Originally developed between 1870 and 1920, Stuyvesant Heights is a neighborhood in north-central Brooklyn and is one of the four sections comprising the widely known enclave of Bedford–Stuyvesant. The other neighborhoods making up Bed Stuy are Bedford, Ocean Hill and Weeksville. Settled in the mid 17th century before the borough of Brooklyn was incorporated as a city, the area boasts some of the borough’s most handsome and historic brownstones, grand old apartments and townhomes as well as new development condo and rentals.
The area that is now Stuyvesant Heights was originally farmland that became a community after the American Revolutionary War. The name "Stuyvesant Heights" came into local usage during the 1890s and distinguishes it from the larger Bedford Stuyvesant area in which it lies. The name Stuyvesant Heights derives from the fact that Stuyvesant Avenue is the district's principal thoroughfare. Construction of masonry row houses in the 1870s began to transform the rural district into an urban area, and most of Stuyvesant Heights north of Decatur Street looked much as it does today. Stuyvesant Heights has emerged as a neighborhood entity with its own unique and distinctive characteristics. Many of the area’s houses have large rooms, high ceilings and large windows.
The main thoroughfares in Stuyvesant Heights are Malcolm X Boulevard, Stuyvesant Avenue and Fulton Street. The majority of Stuy Heights’ shops can be found on Lewis Avenue, where lamppost banners on every block proclaim the area to be “SoLA” (for “Shops of Lewis Avenue”). However, several charming finds await on the side streets or on Malcolm X Boulevard, two blocks parallel to Lewis. Italian eateries and soul food restaurants thrive, such as Ma-N-Pop Soul Food, a corner spot that serves heaping portions of fluffy pancakes and grilled pork chops. Peaches, a classic American restaurant nestled in Stuyvesant Heights, features a contemporary Southern menu from local and organic ingredients, in a setting as comfortable as your grandmother’s living room. Saraghina, a homey eatery on Halsey Street, serves fresh batches of Italian delicacies like piquant pizzas.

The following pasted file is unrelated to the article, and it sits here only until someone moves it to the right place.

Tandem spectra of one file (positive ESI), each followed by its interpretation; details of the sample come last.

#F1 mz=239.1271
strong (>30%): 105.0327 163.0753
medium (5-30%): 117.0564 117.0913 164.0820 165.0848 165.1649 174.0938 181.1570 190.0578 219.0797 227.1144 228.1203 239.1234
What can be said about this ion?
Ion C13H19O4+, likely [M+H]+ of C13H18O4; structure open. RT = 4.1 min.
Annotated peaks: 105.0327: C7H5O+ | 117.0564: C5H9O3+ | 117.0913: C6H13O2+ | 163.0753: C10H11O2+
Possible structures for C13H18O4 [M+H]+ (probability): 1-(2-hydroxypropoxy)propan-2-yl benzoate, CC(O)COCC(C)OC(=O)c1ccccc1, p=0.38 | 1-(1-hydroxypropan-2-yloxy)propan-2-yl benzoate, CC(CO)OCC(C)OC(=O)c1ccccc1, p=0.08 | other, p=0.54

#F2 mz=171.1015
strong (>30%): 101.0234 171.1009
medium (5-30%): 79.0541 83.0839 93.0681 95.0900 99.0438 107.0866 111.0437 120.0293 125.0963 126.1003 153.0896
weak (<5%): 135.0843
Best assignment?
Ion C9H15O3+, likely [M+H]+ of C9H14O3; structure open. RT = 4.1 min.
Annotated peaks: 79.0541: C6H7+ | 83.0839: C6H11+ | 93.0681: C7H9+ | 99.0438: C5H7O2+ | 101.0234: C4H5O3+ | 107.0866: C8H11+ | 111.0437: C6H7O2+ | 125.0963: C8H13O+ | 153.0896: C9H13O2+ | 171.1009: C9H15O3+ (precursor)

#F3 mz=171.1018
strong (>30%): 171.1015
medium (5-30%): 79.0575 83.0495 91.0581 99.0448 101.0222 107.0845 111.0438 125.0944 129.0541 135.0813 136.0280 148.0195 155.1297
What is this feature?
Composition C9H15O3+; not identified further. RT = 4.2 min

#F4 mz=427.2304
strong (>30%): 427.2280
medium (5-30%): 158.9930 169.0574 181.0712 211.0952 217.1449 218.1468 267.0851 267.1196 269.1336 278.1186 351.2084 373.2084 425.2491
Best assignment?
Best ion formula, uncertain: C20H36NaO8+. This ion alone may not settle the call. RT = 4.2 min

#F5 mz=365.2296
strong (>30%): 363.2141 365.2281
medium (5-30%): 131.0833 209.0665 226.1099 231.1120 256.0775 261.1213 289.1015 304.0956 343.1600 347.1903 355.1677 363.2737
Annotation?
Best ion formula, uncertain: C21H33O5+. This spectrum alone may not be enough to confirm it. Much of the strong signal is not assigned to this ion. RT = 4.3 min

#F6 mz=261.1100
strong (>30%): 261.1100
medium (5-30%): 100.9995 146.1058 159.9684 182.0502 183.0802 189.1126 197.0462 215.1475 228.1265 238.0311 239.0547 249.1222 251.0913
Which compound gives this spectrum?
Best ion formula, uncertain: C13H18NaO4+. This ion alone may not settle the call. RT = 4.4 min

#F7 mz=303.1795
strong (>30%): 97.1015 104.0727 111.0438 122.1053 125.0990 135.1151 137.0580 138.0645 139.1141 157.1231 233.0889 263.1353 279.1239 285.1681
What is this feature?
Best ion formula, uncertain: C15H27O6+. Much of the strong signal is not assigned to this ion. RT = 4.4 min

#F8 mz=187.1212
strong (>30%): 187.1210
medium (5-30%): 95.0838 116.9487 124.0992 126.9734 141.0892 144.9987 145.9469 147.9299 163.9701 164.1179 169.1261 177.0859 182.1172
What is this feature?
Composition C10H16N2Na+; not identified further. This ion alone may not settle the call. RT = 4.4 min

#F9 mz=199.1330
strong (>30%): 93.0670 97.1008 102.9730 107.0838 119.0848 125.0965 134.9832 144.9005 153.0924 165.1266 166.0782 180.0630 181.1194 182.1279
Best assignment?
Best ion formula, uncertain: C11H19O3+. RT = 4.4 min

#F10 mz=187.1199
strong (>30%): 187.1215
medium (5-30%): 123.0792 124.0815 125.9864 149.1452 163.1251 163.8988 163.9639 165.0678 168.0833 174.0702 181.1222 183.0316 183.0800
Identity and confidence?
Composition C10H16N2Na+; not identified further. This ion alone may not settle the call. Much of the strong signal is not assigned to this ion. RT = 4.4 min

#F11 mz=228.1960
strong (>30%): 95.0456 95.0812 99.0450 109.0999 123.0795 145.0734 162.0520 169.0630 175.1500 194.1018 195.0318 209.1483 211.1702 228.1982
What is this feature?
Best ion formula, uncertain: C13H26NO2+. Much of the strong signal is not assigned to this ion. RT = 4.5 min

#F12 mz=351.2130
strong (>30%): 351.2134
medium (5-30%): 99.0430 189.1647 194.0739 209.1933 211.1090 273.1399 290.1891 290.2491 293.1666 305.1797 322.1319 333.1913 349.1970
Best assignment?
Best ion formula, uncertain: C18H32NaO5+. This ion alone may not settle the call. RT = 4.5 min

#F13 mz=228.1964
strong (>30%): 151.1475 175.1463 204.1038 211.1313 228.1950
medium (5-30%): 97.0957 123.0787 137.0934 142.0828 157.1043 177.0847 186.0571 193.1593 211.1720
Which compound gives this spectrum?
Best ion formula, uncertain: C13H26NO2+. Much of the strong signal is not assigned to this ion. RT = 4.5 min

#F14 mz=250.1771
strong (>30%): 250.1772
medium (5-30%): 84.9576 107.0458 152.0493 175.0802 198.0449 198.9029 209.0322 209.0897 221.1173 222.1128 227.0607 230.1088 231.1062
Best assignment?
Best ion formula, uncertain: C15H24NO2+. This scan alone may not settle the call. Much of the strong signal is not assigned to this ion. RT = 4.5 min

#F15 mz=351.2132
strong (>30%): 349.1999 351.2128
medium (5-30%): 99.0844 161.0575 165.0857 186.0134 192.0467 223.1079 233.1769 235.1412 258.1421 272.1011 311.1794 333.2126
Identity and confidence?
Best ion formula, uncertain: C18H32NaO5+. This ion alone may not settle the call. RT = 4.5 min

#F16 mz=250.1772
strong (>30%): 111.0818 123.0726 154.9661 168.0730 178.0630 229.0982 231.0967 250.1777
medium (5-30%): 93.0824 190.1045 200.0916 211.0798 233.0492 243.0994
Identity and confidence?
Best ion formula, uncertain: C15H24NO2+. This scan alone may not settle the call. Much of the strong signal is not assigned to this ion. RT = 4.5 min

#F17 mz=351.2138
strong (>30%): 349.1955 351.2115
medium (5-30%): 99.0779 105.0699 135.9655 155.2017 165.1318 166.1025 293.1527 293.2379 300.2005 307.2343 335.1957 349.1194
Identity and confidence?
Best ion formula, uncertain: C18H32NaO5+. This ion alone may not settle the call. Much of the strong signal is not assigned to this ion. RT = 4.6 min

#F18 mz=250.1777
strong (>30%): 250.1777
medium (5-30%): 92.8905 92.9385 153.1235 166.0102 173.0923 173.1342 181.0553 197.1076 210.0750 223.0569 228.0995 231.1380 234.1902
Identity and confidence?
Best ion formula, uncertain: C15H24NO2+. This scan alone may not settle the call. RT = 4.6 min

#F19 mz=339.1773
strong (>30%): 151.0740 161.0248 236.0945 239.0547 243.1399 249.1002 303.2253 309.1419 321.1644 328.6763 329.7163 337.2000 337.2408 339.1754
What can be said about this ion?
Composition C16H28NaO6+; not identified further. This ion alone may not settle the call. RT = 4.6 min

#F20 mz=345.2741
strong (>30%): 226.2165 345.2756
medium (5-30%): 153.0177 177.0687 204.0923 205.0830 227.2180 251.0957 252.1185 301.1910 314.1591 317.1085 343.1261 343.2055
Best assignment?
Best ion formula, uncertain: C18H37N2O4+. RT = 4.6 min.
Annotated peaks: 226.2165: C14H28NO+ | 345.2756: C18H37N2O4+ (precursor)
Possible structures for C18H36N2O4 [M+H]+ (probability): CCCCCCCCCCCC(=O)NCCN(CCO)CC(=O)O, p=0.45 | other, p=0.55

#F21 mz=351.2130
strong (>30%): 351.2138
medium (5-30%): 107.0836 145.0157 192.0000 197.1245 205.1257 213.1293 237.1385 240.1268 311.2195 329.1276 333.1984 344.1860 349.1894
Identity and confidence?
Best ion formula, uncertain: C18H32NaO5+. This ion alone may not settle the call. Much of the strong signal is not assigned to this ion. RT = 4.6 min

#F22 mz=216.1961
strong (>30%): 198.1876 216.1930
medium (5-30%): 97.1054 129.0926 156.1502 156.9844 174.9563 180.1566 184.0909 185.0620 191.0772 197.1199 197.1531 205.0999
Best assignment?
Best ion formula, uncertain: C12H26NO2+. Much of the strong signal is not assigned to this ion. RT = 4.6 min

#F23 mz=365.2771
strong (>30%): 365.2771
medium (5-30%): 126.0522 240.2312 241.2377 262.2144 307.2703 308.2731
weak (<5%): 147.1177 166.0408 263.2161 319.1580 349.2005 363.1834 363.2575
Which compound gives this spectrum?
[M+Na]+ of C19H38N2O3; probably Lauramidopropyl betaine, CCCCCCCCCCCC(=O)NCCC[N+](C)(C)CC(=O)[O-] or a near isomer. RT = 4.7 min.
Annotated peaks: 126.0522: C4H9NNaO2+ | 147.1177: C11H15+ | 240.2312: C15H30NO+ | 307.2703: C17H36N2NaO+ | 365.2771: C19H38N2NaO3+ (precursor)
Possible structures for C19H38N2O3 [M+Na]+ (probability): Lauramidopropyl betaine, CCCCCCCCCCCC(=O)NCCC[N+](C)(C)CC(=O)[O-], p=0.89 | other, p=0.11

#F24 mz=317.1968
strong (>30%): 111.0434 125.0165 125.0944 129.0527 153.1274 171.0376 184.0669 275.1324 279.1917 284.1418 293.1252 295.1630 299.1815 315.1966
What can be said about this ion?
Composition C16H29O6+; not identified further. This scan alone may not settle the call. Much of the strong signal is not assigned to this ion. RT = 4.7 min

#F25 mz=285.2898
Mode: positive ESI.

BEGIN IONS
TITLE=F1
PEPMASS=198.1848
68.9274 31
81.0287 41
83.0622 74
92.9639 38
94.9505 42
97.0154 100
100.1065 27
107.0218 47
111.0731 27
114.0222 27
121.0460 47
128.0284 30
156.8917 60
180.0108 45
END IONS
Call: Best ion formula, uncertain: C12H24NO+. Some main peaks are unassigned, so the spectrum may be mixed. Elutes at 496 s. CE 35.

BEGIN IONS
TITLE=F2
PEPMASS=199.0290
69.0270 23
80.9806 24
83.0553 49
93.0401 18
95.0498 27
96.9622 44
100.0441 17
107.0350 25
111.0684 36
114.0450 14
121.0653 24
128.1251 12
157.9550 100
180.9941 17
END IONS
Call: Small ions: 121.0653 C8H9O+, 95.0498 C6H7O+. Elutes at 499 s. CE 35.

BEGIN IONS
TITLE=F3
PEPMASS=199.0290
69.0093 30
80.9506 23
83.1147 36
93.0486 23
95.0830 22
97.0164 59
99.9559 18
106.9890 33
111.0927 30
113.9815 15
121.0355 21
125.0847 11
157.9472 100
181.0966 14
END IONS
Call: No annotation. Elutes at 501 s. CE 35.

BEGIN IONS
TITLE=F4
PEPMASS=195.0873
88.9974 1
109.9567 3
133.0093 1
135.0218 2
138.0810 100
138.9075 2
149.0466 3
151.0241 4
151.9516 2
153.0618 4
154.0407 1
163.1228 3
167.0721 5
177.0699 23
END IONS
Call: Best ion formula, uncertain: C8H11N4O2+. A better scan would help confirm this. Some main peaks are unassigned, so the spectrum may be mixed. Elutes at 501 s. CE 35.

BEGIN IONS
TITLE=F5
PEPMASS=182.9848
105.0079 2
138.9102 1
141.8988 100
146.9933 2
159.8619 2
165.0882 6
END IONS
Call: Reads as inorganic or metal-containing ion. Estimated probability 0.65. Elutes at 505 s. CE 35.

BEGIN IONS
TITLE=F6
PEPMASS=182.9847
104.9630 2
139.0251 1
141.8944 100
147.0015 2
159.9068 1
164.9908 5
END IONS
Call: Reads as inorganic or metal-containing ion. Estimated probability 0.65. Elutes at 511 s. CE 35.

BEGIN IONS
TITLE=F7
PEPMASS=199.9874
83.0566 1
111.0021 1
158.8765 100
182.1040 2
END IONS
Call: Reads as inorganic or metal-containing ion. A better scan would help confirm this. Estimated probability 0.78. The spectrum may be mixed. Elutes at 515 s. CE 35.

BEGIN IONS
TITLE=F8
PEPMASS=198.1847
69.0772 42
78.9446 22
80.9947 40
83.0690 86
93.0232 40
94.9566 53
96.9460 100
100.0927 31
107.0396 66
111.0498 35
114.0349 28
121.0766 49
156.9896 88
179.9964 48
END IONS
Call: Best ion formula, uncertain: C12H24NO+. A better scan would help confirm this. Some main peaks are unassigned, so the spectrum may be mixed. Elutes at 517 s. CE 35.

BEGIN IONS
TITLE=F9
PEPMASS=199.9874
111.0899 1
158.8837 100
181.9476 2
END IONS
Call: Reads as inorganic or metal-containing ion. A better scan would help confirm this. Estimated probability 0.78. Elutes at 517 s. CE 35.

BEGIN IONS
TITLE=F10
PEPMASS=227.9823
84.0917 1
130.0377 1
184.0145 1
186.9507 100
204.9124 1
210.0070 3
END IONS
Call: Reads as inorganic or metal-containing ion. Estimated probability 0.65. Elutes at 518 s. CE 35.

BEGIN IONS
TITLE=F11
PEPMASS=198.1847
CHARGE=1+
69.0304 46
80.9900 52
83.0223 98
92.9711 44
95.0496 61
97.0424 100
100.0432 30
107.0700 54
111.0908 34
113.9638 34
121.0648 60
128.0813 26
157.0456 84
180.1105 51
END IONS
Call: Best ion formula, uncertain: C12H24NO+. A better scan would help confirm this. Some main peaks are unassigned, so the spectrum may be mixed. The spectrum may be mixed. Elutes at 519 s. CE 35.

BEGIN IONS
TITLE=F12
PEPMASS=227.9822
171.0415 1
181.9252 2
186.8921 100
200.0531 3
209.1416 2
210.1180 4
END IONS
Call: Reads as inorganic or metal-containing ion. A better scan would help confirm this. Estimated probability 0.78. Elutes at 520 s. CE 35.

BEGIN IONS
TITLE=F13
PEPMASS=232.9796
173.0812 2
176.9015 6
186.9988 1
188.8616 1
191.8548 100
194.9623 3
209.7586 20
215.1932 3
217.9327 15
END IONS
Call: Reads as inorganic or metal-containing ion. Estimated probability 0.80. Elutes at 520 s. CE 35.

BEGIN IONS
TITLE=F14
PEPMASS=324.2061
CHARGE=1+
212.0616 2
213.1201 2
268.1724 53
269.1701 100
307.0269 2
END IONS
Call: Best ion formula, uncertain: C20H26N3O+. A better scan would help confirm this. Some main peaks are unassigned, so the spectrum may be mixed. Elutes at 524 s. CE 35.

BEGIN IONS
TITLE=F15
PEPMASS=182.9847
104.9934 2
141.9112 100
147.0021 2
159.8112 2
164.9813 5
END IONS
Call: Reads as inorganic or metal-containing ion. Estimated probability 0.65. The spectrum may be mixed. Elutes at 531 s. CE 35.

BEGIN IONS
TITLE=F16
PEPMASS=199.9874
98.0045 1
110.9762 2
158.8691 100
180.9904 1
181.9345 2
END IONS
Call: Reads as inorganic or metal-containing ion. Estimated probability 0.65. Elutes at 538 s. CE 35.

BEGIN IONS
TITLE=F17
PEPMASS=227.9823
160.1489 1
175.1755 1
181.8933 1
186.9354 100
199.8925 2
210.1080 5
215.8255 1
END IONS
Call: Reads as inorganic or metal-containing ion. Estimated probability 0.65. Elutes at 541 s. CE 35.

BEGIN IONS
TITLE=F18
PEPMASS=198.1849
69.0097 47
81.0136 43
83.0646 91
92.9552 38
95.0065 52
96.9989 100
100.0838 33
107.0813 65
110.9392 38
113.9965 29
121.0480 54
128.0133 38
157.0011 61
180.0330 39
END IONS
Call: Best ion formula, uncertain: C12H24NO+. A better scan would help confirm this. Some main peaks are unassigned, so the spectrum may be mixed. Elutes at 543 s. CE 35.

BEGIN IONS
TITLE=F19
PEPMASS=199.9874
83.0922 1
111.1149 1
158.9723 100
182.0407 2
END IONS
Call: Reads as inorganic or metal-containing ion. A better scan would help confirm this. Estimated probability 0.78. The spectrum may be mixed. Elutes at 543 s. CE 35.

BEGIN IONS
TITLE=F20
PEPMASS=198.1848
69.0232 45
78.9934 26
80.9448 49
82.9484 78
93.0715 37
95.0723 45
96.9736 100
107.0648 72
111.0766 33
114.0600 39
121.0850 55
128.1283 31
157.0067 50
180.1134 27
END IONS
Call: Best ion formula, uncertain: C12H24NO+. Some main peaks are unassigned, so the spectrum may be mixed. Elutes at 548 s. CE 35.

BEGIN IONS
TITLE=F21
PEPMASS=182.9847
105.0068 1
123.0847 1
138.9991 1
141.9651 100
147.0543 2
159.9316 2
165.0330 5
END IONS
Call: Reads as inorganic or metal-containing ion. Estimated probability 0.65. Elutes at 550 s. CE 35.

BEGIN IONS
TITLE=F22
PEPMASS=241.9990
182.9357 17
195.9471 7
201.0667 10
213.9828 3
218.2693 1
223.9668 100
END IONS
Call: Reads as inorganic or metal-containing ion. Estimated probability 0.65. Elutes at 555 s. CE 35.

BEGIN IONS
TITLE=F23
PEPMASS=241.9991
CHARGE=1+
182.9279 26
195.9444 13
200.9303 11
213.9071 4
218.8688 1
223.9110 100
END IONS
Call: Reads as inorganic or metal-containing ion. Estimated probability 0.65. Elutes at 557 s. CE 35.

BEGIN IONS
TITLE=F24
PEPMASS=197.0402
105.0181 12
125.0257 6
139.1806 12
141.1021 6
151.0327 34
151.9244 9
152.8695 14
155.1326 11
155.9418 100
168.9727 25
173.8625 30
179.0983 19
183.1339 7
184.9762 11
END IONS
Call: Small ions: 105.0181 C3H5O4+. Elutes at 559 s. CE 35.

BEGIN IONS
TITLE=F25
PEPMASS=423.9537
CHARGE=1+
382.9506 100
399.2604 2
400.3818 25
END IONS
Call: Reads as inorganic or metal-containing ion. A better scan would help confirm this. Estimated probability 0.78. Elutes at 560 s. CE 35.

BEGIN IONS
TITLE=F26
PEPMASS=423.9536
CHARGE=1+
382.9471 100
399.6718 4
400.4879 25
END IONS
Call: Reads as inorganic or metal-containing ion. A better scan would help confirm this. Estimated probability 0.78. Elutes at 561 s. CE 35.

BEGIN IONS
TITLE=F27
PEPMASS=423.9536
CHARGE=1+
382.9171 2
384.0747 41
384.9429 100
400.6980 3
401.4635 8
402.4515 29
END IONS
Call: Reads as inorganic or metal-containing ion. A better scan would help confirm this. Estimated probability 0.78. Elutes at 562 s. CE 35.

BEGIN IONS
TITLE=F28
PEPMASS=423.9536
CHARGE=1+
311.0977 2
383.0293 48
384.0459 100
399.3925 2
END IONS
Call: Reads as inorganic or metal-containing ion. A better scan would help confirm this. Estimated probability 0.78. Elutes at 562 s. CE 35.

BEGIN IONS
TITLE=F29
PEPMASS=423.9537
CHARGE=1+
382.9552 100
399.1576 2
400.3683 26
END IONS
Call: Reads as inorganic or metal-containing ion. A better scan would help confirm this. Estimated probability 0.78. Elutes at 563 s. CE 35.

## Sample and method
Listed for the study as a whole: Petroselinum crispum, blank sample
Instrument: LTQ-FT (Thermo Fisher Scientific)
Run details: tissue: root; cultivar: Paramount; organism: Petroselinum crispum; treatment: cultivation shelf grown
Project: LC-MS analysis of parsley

Fulton Park is a true haven for the community, where people can come to sit, read, picnic and enjoy neighborhood festivals. It’s also home to an annual art fair in the summer and Halloween parade in October. The April Harrison Flea Market on Malcom X Blvd captures the essence of the true flea market experience with items like archaic tape players, chandeliers and grandfather clocks. On Lewis Ave., House of Art is a spacious gallery that displays and sells art from local artists, ranging from paintings to collages. The world famous team of Frederick Law Olmsted designed Herbert Von King Park on Tompkins Avenue between Greene and Lafayette Avenues, which features a community center with a recording studio, fitness center, indoor dance studio and the Eubie Blake Auditorium, where you can attend free jazz concerts in the summer.